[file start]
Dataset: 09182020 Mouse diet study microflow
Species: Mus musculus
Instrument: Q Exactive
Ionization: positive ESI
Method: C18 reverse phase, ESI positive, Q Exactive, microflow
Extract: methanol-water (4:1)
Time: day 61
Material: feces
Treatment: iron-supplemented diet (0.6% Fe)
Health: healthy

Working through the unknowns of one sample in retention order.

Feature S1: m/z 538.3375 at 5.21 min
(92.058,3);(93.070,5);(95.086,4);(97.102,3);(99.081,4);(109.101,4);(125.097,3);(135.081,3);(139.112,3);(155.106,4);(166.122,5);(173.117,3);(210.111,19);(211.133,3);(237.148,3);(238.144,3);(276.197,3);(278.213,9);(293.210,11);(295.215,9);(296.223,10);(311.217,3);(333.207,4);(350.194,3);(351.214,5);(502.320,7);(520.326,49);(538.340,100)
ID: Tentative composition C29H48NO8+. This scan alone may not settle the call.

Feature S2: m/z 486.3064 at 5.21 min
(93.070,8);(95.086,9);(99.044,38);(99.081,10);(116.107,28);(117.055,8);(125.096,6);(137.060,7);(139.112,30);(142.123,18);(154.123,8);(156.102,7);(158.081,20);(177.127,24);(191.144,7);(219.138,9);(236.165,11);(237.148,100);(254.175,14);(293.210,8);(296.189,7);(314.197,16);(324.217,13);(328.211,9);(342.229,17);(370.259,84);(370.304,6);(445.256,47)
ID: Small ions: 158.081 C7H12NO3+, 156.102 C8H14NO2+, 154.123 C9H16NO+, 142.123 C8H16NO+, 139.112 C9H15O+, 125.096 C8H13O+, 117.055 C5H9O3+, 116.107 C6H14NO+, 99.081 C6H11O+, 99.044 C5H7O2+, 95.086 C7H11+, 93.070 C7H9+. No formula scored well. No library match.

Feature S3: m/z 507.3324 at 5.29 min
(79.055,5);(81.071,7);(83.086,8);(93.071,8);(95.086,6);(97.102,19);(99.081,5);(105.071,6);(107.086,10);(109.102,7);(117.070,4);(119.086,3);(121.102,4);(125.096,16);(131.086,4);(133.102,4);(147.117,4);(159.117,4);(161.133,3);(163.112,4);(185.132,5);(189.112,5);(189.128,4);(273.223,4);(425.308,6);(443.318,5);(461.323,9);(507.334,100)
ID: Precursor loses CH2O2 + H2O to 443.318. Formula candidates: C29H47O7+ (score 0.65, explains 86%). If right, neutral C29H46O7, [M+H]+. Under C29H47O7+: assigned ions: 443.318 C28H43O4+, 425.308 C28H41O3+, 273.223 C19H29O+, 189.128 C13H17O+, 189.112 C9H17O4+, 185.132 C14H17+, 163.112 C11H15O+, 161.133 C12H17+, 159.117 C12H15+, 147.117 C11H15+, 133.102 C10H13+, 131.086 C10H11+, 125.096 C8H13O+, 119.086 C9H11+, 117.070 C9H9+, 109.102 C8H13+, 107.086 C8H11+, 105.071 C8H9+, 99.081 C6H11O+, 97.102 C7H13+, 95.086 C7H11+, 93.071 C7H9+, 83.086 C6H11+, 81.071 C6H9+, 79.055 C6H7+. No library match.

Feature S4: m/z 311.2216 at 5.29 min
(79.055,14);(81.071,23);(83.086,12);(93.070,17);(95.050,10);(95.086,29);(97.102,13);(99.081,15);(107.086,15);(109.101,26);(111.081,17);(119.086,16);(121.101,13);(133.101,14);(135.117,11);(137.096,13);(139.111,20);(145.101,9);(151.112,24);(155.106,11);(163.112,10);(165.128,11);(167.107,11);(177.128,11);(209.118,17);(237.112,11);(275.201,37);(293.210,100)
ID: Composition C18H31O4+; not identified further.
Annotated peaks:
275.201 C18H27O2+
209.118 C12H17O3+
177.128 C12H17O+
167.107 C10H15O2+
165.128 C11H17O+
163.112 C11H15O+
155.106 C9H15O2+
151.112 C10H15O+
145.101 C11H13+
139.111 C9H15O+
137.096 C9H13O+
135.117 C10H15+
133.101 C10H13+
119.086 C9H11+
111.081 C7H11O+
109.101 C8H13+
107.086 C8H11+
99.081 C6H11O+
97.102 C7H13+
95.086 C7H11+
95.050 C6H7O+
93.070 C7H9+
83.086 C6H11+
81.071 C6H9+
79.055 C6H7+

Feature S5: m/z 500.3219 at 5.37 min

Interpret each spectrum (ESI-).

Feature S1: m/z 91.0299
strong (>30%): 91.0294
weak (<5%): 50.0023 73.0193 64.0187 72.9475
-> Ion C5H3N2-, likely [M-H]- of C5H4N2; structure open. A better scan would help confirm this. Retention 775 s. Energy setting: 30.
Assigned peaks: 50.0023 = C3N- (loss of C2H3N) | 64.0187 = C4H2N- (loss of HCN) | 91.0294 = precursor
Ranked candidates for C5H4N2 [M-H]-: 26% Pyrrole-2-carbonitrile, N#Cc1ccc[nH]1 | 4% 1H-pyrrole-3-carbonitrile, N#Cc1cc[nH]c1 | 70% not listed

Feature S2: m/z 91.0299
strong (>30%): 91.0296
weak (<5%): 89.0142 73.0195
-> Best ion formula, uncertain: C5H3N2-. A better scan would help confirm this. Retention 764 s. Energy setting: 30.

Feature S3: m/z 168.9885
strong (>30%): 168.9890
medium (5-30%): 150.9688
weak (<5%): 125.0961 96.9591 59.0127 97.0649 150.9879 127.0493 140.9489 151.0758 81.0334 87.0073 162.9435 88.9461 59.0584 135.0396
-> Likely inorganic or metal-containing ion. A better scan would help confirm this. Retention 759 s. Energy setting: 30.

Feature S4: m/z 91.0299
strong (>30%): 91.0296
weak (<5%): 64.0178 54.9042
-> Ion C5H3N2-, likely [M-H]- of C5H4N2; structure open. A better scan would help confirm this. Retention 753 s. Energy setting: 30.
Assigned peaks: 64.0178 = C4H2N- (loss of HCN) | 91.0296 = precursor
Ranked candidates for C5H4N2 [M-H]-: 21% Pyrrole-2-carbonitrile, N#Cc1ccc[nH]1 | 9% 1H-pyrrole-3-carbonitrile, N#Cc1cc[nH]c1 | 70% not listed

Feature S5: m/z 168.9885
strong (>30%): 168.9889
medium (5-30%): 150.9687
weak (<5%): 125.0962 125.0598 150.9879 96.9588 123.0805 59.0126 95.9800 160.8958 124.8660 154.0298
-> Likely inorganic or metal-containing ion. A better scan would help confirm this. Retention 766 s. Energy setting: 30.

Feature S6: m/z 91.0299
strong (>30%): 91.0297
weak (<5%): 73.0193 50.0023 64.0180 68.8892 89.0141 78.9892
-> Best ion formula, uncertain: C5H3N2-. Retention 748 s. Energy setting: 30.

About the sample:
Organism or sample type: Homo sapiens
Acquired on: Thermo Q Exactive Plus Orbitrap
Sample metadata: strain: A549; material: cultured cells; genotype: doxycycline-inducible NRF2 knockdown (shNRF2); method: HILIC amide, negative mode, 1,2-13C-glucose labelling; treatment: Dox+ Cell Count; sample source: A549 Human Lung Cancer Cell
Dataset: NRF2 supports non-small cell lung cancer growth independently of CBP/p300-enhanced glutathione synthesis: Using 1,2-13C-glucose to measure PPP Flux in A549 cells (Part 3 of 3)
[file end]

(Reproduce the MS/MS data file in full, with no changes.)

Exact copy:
Dataset: 09182020 Mouse diet study microflow
Species: Mus musculus
Instrument: Q Exactive
Ionization: positive ESI
Method: C18 reverse phase, ESI positive, Q Exactive, microflow
Extract: methanol-water (4:1)
Time: day 61
Material: feces
Treatment: iron-supplemented diet (0.6% Fe)
Health: healthy

Working through the unknowns of one sample in retention order.

Feature S1: m/z 538.3375 at 5.21 min
(92.058,3);(93.070,5);(95.086,4);(97.102,3);(99.081,4);(109.101,4);(125.097,3);(135.081,3);(139.112,3);(155.106,4);(166.122,5);(173.117,3);(210.111,19);(211.133,3);(237.148,3);(238.144,3);(276.197,3);(278.213,9);(293.210,11);(295.215,9);(296.223,10);(311.217,3);(333.207,4);(350.194,3);(351.214,5);(502.320,7);(520.326,49);(538.340,100)
ID: Tentative composition C29H48NO8+. This scan alone may not settle the call.

Feature S2: m/z 486.3064 at 5.21 min
(93.070,8);(95.086,9);(99.044,38);(99.081,10);(116.107,28);(117.055,8);(125.096,6);(137.060,7);(139.112,30);(142.123,18);(154.123,8);(156.102,7);(158.081,20);(177.127,24);(191.144,7);(219.138,9);(236.165,11);(237.148,100);(254.175,14);(293.210,8);(296.189,7);(314.197,16);(324.217,13);(328.211,9);(342.229,17);(370.259,84);(370.304,6);(445.256,47)
ID: Small ions: 158.081 C7H12NO3+, 156.102 C8H14NO2+, 154.123 C9H16NO+, 142.123 C8H16NO+, 139.112 C9H15O+, 125.096 C8H13O+, 117.055 C5H9O3+, 116.107 C6H14NO+, 99.081 C6H11O+, 99.044 C5H7O2+, 95.086 C7H11+, 93.070 C7H9+. No formula scored well. No library match.

Feature S3: m/z 507.3324 at 5.29 min
(79.055,5);(81.071,7);(83.086,8);(93.071,8);(95.086,6);(97.102,19);(99.081,5);(105.071,6);(107.086,10);(109.102,7);(117.070,4);(119.086,3);(121.102,4);(125.096,16);(131.086,4);(133.102,4);(147.117,4);(159.117,4);(161.133,3);(163.112,4);(185.132,5);(189.112,5);(189.128,4);(273.223,4);(425.308,6);(443.318,5);(461.323,9);(507.334,100)
ID: Precursor loses CH2O2 + H2O to 443.318. Formula candidates: C29H47O7+ (score 0.65, explains 86%). If right, neutral C29H46O7, [M+H]+. Under C29H47O7+: assigned ions: 443.318 C28H43O4+, 425.308 C28H41O3+, 273.223 C19H29O+, 189.128 C13H17O+, 189.112 C9H17O4+, 185.132 C14H17+, 163.112 C11H15O+, 161.133 C12H17+, 159.117 C12H15+, 147.117 C11H15+, 133.102 C10H13+, 131.086 C10H11+, 125.096 C8H13O+, 119.086 C9H11+, 117.070 C9H9+, 109.102 C8H13+, 107.086 C8H11+, 105.071 C8H9+, 99.081 C6H11O+, 97.102 C7H13+, 95.086 C7H11+, 93.071 C7H9+, 83.086 C6H11+, 81.071 C6H9+, 79.055 C6H7+. No library match.

Feature S4: m/z 311.2216 at 5.29 min
(79.055,14);(81.071,23);(83.086,12);(93.070,17);(95.050,10);(95.086,29);(97.102,13);(99.081,15);(107.086,15);(109.101,26);(111.081,17);(119.086,16);(121.101,13);(133.101,14);(135.117,11);(137.096,13);(139.111,20);(145.101,9);(151.112,24);(155.106,11);(163.112,10);(165.128,11);(167.107,11);(177.128,11);(209.118,17);(237.112,11);(275.201,37);(293.210,100)
ID: Composition C18H31O4+; not identified further.
Annotated peaks:
275.201 C18H27O2+
209.118 C12H17O3+
177.128 C12H17O+
167.107 C10H15O2+
165.128 C11H17O+
163.112 C11H15O+
155.106 C9H15O2+
151.112 C10H15O+
145.101 C11H13+
139.111 C9H15O+
137.096 C9H13O+
135.117 C10H15+
133.101 C10H13+
119.086 C9H11+
111.081 C7H11O+
109.101 C8H13+
107.086 C8H11+
99.081 C6H11O+
97.102 C7H13+
95.086 C7H11+
95.050 C6H7O+
93.070 C7H9+
83.086 C6H11+
81.071 C6H9+
79.055 C6H7+

Feature S5: m/z 500.3219 at 5.37 min

Interpret each spectrum (ESI-).

Feature S1: m/z 91.0299
strong (>30%): 91.0294
weak (<5%): 50.0023 73.0193 64.0187 72.9475
-> Ion C5H3N2-, likely [M-H]- of C5H4N2; structure open. A better scan would help confirm this. Retention 775 s. Energy setting: 30.
Assigned peaks: 50.0023 = C3N- (loss of C2H3N) | 64.0187 = C4H2N- (loss of HCN) | 91.0294 = precursor
Ranked candidates for C5H4N2 [M-H]-: 26% Pyrrole-2-carbonitrile, N#Cc1ccc[nH]1 | 4% 1H-pyrrole-3-carbonitrile, N#Cc1cc[nH]c1 | 70% not listed

Feature S2: m/z 91.0299
strong (>30%): 91.0296
weak (<5%): 89.0142 73.0195
-> Best ion formula, uncertain: C5H3N2-. A better scan would help confirm this. Retention 764 s. Energy setting: 30.

Feature S3: m/z 168.9885
strong (>30%): 168.9890
medium (5-30%): 150.9688
weak (<5%): 125.0961 96.9591 59.0127 97.0649 150.9879 127.0493 140.9489 151.0758 81.0334 87.0073 162.9435 88.9461 59.0584 135.0396
-> Likely inorganic or metal-containing ion. A better scan would help confirm this. Retention 759 s. Energy setting: 30.

Feature S4: m/z 91.0299
strong (>30%): 91.0296
weak (<5%): 64.0178 54.9042
-> Ion C5H3N2-, likely [M-H]- of C5H4N2; structure open. A better scan would help confirm this. Retention 753 s. Energy setting: 30.
Assigned peaks: 64.0178 = C4H2N- (loss of HCN) | 91.0296 = precursor
Ranked candidates for C5H4N2 [M-H]-: 21% Pyrrole-2-carbonitrile, N#Cc1ccc[nH]1 | 9% 1H-pyrrole-3-carbonitrile, N#Cc1cc[nH]c1 | 70% not listed

Feature S5: m/z 168.9885
strong (>30%): 168.9889
medium (5-30%): 150.9687
weak (<5%): 125.0962 125.0598 150.9879 96.9588 123.0805 59.0126 95.9800 160.8958 124.8660 154.0298
-> Likely inorganic or metal-containing ion. A better scan would help confirm this. Retention 766 s. Energy setting: 30.

Feature S6: m/z 91.0299
strong (>30%): 91.0297
weak (<5%): 73.0193 50.0023 64.0180 68.8892 89.0141 78.9892
-> Best ion formula, uncertain: C5H3N2-. Retention 748 s. Energy setting: 30.

About the sample:
Organism or sample type: Homo sapiens
Acquired on: Thermo Q Exactive Plus Orbitrap
Sample metadata: strain: A549; material: cultured cells; genotype: doxycycline-inducible NRF2 knockdown (shNRF2); method: HILIC amide, negative mode, 1,2-13C-glucose labelling; treatment: Dox+ Cell Count; sample source: A549 Human Lung Cancer Cell
Dataset: NRF2 supports non-small cell lung cancer growth independently of CBP/p300-enhanced glutathione synthesis: Using 1,2-13C-glucose to measure PPP Flux in A549 cells (Part 3 of 3)